Farmers Group Grows with Gusto – and Gusti!

CWS Indonesia | January 20, 2019

Gusti and his group’s corn seeds after their promotion. Photo: CWS

With 33-year-old farmer Gusti Koa as its new leader, Fetomone farmers group in Fatutnana, West Timor, is growing and changing. Gusti and his wife are farmers in area near Fatutnana, and the group he now leads was formed by 11 farmers in their hamlet in February 2016. At that time, there was support from government Field Agricultural Extension Officers to form the group; but then it wasn’t very active. They would plant rice and then share the harvest from a small shared property once a year, but that was about it.

In reflecting on the not-too-distant past, Gusti shared this history with CWS field workers, “Although the Fetomone Farmer Group was formed together with government [ag extension workers], we have never received much from them except information about how to use fertilizer to on our rice field. After working with you [CWS] this year, we learned that we could use our rice field during the off season to plant vegetables and corn. And, CWS has helped us with local seed production, too. Here we grow lamuru corn, and we learned that if we got it approved by the Seed Certification Center in Kupang, our group could become a certified corn seeds producer for the district.” And, this they did!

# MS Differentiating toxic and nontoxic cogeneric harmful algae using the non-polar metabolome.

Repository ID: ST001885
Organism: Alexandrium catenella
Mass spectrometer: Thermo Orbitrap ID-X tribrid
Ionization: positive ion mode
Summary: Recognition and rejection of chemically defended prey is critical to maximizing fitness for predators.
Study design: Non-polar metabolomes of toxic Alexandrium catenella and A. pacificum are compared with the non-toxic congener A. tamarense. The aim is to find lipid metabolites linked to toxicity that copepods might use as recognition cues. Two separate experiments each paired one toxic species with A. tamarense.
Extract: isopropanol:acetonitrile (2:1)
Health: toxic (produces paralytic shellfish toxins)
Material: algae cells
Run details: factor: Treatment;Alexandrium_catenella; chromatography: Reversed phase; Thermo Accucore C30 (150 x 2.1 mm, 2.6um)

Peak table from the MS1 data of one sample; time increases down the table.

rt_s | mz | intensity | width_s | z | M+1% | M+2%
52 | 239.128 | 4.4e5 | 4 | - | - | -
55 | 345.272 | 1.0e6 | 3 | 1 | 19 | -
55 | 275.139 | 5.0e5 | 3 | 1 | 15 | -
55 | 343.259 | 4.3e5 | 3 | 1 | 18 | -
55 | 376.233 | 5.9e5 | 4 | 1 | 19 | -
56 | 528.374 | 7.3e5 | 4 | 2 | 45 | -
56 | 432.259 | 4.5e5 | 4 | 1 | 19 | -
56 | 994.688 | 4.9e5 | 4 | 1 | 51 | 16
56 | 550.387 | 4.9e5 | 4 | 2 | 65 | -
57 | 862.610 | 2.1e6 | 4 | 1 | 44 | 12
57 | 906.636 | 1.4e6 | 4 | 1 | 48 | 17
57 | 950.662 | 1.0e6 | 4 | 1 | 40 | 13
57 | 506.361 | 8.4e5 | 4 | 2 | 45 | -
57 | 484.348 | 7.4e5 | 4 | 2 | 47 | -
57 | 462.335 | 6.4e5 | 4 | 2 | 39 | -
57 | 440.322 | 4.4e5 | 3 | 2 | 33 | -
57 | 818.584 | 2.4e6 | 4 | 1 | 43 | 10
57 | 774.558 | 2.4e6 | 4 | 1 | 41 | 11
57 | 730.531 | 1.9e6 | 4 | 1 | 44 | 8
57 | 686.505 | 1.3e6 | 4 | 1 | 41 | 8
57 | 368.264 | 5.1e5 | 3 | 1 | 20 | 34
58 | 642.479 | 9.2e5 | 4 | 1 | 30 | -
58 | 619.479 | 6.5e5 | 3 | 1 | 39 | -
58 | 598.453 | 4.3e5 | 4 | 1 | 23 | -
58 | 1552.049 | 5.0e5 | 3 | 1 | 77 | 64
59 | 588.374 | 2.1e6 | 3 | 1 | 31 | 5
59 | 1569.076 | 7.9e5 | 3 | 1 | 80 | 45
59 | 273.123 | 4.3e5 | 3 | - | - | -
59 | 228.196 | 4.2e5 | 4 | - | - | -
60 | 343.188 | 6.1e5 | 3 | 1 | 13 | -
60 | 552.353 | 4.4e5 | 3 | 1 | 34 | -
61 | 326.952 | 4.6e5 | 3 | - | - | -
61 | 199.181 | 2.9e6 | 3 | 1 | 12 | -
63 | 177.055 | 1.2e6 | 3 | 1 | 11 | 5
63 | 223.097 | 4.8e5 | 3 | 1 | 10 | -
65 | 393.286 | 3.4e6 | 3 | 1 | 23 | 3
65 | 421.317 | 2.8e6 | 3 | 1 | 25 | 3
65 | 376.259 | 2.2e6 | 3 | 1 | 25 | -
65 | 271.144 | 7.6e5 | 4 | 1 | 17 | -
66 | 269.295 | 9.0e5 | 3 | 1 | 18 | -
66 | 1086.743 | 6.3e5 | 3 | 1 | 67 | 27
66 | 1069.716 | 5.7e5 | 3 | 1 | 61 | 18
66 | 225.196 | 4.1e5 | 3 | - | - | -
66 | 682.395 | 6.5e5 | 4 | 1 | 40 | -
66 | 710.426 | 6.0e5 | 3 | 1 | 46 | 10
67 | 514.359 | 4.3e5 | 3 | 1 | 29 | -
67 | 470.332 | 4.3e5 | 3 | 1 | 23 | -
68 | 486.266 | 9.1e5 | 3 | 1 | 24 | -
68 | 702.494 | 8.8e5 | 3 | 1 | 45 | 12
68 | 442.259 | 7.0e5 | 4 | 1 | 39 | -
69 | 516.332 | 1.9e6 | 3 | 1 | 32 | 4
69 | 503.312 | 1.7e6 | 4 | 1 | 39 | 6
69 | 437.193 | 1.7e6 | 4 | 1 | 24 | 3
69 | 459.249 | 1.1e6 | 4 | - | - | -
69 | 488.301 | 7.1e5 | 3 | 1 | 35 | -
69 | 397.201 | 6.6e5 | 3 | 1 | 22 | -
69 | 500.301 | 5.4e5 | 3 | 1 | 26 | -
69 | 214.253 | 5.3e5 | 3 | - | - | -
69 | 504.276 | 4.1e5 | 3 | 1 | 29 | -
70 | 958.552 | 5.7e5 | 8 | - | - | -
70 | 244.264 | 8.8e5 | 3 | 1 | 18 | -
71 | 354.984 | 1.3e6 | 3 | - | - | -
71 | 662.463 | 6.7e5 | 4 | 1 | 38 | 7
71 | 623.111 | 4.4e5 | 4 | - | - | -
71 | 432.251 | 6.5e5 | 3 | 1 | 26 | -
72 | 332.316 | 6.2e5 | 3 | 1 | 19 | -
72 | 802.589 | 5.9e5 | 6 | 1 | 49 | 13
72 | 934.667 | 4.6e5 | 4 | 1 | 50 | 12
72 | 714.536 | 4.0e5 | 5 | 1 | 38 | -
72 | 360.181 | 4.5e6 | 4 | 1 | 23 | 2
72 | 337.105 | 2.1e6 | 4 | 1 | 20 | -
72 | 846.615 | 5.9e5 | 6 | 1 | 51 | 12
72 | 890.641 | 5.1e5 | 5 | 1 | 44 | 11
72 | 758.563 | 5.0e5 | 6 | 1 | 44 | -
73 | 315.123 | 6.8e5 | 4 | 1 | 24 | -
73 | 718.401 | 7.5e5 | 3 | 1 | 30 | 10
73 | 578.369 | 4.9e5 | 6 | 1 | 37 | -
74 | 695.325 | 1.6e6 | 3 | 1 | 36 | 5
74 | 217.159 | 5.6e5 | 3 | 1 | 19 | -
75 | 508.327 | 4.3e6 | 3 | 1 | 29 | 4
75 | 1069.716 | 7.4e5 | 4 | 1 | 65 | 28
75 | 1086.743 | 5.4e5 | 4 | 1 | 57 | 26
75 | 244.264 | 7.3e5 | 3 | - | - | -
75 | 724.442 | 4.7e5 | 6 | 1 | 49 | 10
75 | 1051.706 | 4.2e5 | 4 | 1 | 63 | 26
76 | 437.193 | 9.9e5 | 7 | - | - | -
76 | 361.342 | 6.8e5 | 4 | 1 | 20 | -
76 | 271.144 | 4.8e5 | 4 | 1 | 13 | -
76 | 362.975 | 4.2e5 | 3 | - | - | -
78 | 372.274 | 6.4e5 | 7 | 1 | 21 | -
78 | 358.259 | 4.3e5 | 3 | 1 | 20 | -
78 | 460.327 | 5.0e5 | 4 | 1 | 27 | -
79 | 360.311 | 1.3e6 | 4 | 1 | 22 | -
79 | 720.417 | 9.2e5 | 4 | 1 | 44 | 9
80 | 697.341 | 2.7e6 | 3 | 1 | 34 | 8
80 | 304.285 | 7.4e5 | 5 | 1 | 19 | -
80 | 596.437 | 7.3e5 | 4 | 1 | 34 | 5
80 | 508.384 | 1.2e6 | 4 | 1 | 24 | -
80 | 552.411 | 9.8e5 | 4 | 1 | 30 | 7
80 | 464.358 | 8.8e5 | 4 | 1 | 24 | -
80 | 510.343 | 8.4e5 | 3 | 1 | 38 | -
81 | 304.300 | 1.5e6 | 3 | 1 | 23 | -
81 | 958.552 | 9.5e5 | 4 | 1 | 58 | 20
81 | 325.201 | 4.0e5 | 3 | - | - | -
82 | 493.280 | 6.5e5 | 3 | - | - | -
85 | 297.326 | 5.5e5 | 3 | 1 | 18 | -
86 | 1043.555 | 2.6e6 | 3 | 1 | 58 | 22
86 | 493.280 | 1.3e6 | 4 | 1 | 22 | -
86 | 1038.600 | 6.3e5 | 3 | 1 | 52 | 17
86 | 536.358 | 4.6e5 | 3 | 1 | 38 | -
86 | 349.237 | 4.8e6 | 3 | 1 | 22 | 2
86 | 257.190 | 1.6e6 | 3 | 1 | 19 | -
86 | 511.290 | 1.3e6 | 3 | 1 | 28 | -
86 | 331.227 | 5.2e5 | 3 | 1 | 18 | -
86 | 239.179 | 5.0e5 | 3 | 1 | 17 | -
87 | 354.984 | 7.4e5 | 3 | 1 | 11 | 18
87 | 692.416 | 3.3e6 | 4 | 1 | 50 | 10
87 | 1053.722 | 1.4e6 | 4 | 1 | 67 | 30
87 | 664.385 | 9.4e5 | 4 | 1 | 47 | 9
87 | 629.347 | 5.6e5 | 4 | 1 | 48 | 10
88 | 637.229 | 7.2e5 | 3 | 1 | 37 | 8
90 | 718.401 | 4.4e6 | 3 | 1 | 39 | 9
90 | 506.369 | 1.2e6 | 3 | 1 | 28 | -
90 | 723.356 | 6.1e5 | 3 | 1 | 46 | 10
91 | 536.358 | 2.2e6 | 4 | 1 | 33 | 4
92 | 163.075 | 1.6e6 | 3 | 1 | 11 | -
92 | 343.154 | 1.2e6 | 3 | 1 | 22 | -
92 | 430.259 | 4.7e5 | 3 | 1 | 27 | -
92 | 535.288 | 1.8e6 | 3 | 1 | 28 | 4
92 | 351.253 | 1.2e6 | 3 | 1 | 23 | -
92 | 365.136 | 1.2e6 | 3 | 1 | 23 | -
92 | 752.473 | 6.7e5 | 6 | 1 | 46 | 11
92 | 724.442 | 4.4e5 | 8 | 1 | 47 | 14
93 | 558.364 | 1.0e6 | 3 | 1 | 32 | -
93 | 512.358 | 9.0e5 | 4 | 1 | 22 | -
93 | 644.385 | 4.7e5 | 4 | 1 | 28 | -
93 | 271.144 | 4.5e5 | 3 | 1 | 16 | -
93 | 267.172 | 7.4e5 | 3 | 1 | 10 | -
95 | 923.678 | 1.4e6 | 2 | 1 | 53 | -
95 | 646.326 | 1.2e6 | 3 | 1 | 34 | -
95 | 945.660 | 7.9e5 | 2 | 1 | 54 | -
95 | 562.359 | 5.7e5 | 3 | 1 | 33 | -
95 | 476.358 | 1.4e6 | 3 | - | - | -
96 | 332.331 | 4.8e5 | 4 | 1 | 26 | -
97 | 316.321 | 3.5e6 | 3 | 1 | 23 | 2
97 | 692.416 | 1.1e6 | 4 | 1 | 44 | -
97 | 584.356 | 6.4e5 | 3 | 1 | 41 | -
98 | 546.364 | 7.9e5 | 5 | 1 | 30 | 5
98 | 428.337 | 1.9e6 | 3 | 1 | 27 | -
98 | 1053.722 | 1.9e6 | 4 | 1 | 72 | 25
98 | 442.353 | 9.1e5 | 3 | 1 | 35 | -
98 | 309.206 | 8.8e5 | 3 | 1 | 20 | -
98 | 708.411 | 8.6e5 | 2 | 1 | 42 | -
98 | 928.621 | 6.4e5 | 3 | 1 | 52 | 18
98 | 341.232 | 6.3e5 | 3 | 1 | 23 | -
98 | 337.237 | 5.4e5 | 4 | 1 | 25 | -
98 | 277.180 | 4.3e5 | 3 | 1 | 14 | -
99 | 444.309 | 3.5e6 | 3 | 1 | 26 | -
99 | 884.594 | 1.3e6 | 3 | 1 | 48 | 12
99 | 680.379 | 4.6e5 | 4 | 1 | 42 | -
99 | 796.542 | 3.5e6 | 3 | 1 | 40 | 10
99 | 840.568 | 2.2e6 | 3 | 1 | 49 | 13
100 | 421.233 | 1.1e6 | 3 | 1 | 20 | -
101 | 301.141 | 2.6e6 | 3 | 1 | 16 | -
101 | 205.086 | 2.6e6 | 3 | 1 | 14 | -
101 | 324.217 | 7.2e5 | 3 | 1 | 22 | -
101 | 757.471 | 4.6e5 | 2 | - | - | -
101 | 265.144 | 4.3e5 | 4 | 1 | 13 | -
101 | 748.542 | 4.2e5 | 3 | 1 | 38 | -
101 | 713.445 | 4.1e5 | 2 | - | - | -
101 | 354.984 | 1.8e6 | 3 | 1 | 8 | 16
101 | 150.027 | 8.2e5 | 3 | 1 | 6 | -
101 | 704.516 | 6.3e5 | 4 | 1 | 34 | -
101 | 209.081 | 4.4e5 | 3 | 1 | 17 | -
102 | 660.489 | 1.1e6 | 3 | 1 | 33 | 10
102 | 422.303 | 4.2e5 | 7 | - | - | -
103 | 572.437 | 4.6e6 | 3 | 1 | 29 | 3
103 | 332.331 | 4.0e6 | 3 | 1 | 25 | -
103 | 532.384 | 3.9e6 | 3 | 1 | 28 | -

NOTE: CWS works with farmers to help them breed local corn seeds by determining those of superior quality and then supporting proper drying and storage of the seeds for future planting and for sale to increase family income while disseminating quality local corn seed. To complement the high-quality local seeds, CWS staff also teach farmers how to make and use organic fertilizer and pesticides, how to improve soil quality and plant the right vegetables for the right soil and season in modern beds that reduce weeds and maximize irrigation.

For Gusti’s group, which has grown to 17 members, the result of everyone’s efforts is that their certified seeds are available for next planting season. And, since receiving its seed certification, the Fetomone Farmer Group has risen in status from Beginner Farmers Group to Advanced Farmers Group. This means that they are acknowledged by the local government and will have better access for support from ag extension workers – who might, in fact, learn a few things from Gusti’s group! In talking more about his hopes for his group, Gusti notes, “I intend to make the Fetomone Farmer Group an example for other farmer groups in this village and plan to continue corn breeding activities. I also encourage group members to discuss our challenges openly and negotiate to solve group problems and agree on routine issues like determining planting times for vegetables and corn during the dry season.”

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